Maine’s Changing Voice

Posted Dec. 02, 2009, at 4:58 p.m.

When Mark Woodward began working at the Bangor Daily News in 1971, Maine was described as “rock ribbed Republican.” Yet the year before, liberal Edmund Muskie was re-elected as U.S. senator with 60 percent of the vote. Mr. Woodward, who retires in January as the newspaper’s executive editor, also notes that Maine elected an independent governor in James Longley just three years later. The state continued to change politically, while resisting the sort of typecasting that might be reserved for states like Massachusetts or Wyoming.

A 1996 survey of readers found that most perceived the paper’s editorial position to be neither Democratic or Republican, but rather truly independent. That was reassuring, Mr. Woodward recalls.

Getting a fix on Maine’s political leanings kept Mr. Woodward occupied for much of his tenure at the BDN. He began working on the editorial pages in 1976, then was named editor of the opinion pages in 1982. He remained at the helm of the pages until 1997, when he left to work for newly elected Sen. Susan Collins, before returning to the BDN later that year as executive editor.

The OpEd page, where guest columns, often disagreeing with the newspaper’s editorials, are printed, underwent a transformation in those years. Early on, the OpEd page included Dear Abby, a medical advice column and the crossword puzzle, Mr. Woodward recalls. The paper published almost every letter to the editor it received in those days; today, the BDN often receives three times as many letters as it can print.

And the letters could be venomous. Mr. Woodward and his colleagues worked to change that. “We wanted a more civil tone, a more respectful tone,” he said, in both the letters and in the editorials he and his colleagues wrote. As a result, “More thoughtful people in the community were eager to engage in the discussion.”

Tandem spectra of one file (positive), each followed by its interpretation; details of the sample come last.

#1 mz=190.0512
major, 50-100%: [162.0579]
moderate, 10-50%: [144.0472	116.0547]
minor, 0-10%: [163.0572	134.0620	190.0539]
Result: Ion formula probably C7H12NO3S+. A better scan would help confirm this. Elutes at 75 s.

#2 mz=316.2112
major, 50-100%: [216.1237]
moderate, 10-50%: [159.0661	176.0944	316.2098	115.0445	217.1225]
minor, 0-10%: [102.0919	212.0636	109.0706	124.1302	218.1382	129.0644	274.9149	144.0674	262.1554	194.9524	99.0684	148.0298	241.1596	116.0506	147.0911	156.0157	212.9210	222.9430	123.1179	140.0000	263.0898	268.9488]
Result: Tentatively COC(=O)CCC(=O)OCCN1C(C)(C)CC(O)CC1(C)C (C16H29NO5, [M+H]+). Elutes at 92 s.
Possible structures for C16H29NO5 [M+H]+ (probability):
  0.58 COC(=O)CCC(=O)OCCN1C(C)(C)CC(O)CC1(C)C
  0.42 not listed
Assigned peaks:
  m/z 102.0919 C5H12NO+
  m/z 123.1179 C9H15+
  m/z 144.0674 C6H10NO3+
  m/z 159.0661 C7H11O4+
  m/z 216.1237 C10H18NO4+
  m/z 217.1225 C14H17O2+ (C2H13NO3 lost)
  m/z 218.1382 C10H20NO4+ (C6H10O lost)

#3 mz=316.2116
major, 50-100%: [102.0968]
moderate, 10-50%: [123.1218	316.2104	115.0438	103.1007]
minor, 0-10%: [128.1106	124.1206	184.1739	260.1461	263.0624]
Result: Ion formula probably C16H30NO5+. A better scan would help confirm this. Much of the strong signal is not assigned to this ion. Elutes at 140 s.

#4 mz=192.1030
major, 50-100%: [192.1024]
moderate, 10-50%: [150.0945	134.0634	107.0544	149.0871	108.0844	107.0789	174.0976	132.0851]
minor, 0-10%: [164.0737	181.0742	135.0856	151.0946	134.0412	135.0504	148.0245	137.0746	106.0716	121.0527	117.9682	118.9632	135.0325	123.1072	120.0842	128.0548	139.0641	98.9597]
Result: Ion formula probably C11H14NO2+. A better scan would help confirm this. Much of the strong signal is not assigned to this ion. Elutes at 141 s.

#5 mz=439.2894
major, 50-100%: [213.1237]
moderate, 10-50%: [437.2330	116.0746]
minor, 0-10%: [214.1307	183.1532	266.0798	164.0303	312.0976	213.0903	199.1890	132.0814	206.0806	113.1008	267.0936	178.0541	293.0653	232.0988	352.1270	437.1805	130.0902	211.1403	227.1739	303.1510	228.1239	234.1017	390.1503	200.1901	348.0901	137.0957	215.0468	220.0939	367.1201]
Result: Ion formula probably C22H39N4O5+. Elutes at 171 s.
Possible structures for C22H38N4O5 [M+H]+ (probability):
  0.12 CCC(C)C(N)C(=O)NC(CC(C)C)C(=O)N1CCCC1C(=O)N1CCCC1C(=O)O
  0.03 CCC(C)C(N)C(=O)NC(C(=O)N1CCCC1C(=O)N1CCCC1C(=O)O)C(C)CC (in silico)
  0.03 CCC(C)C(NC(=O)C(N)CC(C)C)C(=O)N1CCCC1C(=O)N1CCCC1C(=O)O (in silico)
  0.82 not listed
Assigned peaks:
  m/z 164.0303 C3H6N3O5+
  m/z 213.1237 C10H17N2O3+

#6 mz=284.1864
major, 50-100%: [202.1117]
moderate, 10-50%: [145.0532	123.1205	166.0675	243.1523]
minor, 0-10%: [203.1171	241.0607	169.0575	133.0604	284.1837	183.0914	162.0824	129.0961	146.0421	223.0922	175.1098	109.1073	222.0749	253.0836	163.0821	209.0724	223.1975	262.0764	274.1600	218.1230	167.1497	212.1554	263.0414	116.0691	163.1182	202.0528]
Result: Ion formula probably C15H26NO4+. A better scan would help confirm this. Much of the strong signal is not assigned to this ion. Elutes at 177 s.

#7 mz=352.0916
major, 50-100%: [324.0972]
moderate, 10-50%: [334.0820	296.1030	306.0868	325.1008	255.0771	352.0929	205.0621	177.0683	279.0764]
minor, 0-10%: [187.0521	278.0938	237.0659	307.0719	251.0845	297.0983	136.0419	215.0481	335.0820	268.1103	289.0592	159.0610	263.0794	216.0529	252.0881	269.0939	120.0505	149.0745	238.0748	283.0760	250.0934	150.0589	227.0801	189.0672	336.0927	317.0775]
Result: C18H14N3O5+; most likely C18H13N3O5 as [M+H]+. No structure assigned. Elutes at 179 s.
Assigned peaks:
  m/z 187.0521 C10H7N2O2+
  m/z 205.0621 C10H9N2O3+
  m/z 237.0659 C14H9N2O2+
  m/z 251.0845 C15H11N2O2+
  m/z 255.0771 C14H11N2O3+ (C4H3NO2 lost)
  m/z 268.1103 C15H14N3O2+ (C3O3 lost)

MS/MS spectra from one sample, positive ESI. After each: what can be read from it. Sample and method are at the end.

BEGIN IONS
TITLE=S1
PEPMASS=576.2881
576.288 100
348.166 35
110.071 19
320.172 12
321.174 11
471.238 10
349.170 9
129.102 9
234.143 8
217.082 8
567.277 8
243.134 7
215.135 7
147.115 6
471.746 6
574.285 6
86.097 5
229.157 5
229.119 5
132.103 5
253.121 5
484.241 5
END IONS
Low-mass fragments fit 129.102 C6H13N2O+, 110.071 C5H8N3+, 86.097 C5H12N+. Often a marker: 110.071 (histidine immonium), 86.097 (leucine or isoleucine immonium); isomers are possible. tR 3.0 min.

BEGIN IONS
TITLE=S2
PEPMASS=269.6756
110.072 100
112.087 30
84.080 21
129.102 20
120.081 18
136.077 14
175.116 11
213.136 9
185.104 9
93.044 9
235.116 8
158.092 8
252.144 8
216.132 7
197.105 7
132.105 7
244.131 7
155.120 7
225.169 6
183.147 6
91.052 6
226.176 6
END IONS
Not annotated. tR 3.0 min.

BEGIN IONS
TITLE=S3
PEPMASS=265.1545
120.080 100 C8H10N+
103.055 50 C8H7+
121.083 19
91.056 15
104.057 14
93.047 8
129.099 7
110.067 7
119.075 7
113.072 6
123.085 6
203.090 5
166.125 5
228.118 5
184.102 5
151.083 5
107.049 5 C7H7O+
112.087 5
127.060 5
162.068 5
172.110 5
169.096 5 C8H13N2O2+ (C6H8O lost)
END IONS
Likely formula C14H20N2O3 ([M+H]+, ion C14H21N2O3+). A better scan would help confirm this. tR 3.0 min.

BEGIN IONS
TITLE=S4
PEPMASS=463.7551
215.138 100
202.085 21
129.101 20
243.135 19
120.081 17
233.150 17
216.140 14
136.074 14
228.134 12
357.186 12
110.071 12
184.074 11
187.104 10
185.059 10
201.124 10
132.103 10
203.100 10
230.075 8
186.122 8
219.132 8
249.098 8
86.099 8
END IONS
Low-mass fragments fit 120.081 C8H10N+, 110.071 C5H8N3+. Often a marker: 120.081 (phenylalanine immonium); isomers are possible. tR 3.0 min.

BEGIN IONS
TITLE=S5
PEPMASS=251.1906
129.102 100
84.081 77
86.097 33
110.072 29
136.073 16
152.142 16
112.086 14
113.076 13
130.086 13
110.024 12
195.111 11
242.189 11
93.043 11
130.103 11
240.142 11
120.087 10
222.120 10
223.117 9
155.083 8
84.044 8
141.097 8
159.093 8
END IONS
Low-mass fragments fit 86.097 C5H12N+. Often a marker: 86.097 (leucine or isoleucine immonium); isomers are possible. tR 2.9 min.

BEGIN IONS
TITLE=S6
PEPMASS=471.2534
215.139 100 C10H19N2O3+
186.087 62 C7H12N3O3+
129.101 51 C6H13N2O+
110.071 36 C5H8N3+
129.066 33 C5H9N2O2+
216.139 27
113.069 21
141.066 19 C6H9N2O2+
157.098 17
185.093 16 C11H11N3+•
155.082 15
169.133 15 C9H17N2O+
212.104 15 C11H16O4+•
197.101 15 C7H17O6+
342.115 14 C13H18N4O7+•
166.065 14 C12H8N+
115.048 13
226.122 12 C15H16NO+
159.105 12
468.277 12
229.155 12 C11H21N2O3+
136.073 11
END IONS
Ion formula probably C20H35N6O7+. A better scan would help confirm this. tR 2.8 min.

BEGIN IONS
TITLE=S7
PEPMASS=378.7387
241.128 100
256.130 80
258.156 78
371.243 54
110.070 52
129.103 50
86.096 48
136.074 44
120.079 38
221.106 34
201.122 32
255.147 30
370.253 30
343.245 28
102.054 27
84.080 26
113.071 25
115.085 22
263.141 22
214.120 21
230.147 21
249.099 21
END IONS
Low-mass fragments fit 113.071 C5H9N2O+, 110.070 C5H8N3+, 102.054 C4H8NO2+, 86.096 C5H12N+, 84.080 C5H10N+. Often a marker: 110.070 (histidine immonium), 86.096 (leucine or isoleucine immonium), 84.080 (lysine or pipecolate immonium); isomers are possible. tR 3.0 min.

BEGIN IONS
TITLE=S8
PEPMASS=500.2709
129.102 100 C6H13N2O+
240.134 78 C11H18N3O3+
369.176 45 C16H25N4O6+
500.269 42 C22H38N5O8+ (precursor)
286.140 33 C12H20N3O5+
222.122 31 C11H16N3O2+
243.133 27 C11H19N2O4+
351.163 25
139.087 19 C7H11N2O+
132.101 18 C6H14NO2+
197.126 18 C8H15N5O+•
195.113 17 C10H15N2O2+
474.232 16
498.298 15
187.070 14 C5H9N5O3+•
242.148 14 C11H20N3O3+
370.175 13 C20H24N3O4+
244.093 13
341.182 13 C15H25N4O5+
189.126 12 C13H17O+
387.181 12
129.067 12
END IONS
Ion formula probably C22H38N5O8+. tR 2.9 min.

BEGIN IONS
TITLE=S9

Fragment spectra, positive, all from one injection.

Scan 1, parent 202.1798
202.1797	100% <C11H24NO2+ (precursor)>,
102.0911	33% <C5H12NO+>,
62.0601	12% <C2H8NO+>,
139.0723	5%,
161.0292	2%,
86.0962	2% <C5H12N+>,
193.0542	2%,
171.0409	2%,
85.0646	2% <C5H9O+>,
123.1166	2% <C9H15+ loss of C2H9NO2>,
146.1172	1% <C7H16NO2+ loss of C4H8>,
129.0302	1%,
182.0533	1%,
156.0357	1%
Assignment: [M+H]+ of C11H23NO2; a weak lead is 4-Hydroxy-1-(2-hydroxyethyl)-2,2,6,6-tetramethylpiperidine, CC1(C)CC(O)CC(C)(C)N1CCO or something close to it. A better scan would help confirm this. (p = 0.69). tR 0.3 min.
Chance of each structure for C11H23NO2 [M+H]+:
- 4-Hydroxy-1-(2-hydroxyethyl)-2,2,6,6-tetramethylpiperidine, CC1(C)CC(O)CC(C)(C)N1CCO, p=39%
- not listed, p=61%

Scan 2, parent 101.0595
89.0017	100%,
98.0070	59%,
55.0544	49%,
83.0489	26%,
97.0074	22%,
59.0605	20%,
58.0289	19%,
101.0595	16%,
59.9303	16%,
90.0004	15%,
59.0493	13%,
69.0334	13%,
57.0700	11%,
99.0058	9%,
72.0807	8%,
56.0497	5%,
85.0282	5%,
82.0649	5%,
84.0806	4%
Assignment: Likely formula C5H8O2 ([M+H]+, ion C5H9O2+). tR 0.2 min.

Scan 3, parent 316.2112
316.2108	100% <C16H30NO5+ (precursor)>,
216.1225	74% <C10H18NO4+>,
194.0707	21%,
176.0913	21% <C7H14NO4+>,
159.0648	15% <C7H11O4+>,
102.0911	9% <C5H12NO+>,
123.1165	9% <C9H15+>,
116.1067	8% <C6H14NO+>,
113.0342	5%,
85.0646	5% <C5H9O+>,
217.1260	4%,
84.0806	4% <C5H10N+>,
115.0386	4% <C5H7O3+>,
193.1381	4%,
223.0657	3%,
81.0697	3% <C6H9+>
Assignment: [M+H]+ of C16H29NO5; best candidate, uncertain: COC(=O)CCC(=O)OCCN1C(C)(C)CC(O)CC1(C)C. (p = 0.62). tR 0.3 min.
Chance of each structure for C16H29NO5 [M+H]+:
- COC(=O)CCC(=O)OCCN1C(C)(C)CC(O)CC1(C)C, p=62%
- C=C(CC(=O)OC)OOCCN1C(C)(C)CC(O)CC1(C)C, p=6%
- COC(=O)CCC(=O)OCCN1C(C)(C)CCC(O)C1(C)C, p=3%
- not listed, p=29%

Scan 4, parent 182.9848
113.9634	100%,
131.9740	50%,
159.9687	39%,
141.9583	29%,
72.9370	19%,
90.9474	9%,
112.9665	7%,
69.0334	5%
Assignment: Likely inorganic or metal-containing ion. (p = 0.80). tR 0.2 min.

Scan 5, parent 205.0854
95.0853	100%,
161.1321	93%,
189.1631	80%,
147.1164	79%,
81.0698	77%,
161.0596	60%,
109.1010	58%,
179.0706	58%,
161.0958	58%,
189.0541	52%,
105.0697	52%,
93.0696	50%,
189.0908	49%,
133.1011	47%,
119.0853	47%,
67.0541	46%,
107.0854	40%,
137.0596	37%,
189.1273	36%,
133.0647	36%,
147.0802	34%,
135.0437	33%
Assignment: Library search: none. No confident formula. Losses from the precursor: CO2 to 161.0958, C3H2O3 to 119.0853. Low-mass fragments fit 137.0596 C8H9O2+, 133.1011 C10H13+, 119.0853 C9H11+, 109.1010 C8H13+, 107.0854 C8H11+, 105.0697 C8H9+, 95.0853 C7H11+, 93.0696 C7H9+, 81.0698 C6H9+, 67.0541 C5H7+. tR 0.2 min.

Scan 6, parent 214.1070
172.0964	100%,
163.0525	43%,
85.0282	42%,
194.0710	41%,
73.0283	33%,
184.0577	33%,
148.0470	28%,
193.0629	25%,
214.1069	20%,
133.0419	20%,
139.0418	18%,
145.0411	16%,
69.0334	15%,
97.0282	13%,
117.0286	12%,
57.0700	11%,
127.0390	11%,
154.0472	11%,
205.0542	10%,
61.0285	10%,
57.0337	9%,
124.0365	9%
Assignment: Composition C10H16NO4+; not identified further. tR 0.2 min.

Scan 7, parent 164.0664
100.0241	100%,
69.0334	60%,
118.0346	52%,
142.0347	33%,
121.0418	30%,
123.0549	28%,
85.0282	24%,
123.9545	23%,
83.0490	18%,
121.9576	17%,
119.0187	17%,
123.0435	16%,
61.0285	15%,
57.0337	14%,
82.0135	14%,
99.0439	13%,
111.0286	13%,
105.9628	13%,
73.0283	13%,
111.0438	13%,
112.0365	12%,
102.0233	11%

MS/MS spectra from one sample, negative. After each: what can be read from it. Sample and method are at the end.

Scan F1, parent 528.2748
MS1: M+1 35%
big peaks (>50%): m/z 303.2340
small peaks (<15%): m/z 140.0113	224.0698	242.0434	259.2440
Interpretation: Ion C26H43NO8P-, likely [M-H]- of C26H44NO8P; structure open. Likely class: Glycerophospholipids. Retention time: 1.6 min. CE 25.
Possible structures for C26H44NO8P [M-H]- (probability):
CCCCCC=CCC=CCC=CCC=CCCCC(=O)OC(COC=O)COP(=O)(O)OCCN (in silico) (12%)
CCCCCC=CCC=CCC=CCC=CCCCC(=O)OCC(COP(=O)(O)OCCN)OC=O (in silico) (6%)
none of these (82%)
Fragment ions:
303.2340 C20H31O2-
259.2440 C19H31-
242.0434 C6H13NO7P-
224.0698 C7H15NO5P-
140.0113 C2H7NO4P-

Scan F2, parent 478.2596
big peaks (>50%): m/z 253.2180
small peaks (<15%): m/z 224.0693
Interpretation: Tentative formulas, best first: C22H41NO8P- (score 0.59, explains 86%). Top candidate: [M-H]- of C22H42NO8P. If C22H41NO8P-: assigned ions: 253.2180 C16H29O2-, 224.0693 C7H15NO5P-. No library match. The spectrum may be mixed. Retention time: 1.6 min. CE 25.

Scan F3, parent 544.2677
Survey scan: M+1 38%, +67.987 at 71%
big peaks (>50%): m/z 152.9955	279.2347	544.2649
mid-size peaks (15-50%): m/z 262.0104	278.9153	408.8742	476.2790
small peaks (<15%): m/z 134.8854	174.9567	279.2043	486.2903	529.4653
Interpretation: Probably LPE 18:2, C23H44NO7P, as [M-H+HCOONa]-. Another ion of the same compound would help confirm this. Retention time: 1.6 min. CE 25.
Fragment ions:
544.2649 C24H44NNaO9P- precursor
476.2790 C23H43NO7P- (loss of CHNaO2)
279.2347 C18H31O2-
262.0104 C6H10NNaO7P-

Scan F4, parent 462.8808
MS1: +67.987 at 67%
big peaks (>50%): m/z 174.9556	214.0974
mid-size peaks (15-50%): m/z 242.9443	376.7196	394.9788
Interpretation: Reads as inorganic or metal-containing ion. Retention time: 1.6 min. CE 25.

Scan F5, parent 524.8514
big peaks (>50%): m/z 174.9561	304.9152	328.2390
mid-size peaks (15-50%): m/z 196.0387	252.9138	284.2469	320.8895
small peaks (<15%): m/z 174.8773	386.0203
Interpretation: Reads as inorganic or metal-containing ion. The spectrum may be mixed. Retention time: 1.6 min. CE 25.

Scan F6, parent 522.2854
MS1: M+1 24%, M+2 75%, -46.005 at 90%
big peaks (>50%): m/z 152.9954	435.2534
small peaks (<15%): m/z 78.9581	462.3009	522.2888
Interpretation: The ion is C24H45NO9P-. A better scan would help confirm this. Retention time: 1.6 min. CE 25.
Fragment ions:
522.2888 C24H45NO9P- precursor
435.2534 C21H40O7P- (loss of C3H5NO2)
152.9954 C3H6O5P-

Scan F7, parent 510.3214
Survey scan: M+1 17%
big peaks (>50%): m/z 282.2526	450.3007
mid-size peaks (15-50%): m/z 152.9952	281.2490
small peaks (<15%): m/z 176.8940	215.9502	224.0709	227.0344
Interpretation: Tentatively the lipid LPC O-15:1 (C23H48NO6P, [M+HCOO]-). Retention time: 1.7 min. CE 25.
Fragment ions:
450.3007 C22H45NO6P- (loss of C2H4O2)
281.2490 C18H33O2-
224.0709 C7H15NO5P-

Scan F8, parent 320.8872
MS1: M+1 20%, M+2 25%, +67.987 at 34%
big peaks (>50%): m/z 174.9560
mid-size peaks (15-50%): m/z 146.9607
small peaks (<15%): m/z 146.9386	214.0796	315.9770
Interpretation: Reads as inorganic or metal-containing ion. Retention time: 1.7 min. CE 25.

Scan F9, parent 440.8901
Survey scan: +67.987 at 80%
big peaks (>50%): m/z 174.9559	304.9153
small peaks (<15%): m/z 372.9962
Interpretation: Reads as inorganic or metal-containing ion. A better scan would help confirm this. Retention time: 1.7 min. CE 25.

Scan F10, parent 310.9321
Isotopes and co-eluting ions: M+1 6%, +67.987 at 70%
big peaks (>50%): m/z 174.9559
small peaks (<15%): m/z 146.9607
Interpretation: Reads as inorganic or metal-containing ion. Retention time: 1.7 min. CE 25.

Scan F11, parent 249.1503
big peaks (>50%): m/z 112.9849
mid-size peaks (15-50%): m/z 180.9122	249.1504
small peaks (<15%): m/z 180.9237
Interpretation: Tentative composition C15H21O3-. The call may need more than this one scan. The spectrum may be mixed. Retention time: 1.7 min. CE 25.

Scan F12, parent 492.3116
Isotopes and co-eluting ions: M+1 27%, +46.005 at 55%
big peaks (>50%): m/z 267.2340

The editorials began shifting “toward the middle, more independent-minded, more moderate,” Mr. Woodward said.

A high point was when the paper endorsed adoption of the Equal Rights Amendment. He remembers a woman’s tearful call, in which she expressed “that it meant so much to me that my paper” took a stand supporting the then-controversial measure.

Maine has moved decidedly toward the liberal end of the spectrum, voting for the Democratic candidate in the last five presidential elections. Yet Mainers remain independent and avoid lock-step partisanship, Mr. Woodward said, so environmental protection and fiscal conservatism are both val-ued.

Charting a course on these pages that both reflects traditional Maine values while also challenging them is a demanding goal. It is also humbling. As Mr. Woodward said, he learned that in directing the editorial pages, “You are a custodian of the power vested in the institution” that is the BDN.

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